The Price of a Dream tells the remarkable story of the Grameen Bank, the groundbreaking "village bank" that has revolutionized the way people around the world fight poverty. The Bank's modelproviding collateral-free "micro-loans" for self-employment to millions of women villagers in Bangladeshhas inspired and shaped the thinking of economists, policy makers, business people, development workers and a generation of social entrepreneurs. Both liberal and conservative policy circles have championed the Bank's ability to transform the lives of its clients and help them escape the vicious cycle of deep economic hardship.
Drawing upon interviews with villagers, development workers, economists, and the Bank's founder Muhammad Yunusa recipient of numerous humanitarian awardsthe book shows how the Grameen Bank grew from an experiment in one village to an organization that lends billions of dollars in small individual loans.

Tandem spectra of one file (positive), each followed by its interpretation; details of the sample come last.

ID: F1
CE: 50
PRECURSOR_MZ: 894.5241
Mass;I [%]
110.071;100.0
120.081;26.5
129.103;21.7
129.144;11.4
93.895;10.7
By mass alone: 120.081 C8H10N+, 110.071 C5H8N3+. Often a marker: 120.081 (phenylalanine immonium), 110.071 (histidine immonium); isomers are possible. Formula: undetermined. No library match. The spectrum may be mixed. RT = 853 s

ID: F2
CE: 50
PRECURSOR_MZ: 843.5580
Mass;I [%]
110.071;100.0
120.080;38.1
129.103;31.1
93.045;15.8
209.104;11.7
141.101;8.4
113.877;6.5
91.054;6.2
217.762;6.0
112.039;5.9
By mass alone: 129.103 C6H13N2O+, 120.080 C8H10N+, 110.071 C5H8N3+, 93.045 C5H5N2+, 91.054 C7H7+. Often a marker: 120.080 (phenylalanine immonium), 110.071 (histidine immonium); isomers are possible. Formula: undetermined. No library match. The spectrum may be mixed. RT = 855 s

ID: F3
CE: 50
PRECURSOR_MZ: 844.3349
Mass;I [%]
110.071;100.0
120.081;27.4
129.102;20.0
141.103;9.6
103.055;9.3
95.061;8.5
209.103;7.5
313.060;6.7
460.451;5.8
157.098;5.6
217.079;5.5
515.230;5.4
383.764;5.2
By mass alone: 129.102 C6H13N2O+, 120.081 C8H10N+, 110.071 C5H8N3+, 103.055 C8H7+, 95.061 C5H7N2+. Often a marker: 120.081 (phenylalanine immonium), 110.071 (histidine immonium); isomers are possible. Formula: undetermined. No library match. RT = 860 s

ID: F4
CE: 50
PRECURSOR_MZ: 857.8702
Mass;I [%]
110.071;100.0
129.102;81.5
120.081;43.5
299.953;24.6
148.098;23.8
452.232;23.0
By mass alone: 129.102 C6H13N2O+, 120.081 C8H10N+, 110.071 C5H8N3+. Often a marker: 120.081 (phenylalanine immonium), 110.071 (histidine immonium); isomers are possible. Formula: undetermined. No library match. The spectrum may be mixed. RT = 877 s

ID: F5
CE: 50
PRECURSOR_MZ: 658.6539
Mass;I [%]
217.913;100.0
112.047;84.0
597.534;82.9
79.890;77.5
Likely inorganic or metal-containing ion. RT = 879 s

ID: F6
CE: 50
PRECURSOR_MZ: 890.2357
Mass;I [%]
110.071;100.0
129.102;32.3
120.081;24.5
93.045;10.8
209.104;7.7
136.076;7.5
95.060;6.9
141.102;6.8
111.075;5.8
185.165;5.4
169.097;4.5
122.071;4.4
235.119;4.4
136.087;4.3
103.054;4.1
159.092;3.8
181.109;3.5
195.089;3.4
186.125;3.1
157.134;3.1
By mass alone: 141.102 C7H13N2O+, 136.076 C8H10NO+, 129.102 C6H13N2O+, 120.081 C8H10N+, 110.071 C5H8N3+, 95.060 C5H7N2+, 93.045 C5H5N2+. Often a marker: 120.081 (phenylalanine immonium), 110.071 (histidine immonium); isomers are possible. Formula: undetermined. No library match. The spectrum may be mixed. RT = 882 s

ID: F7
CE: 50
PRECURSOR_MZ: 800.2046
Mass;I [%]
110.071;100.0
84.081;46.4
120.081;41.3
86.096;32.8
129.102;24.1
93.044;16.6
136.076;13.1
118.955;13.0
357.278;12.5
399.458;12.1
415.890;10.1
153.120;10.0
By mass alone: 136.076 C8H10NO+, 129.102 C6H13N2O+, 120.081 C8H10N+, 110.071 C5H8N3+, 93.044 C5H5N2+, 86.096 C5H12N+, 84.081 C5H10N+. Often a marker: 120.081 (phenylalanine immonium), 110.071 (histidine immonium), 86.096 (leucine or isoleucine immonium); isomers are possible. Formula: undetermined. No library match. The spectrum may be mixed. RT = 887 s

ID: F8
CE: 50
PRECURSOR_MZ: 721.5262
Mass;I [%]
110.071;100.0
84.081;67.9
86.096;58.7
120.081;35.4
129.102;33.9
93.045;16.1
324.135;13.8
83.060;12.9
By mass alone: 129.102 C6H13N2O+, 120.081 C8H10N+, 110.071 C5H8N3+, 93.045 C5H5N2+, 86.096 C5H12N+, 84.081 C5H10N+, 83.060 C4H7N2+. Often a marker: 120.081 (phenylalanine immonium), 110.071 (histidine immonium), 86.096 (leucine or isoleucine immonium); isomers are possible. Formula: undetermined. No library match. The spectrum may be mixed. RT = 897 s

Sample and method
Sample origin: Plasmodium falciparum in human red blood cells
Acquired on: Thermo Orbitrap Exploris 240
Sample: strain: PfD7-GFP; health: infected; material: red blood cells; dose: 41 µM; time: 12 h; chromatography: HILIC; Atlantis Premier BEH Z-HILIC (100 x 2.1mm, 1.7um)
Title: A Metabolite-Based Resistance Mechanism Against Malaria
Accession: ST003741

Described by its founder, Muhammad Yunus, as a "socially conscious capitalist enterprise," the much-lauded Grameen Bank in Bangladesh seems to be one of the Third World's brightest success stories. By viewing poor people as potential entrepreneurs, the bank has helped village people, especially women, to better their lives in small but significant ways. Bornstein, a Canadian journalist based in New York City, provides an episodic, sometimes choppy portrait of Grameen, Yunus and some of the people whose lives have been affected by the bank. Bornstein's portrait isn't all rosy, however. He hedgingly describes conflicting opinions on whether the bank, which receives significant amounts of grants and low-cost loans, could survive on its own. And, since many American organizations have been studying Grameen, he awkwardly assays the burgeoning "microcredit" movement that aims to provide loans to the poor here. The lesson of Grameen, he concludes, is not extrapolation from abroad but the importance of seeking new solutions to and institutions for complex social problems. (May)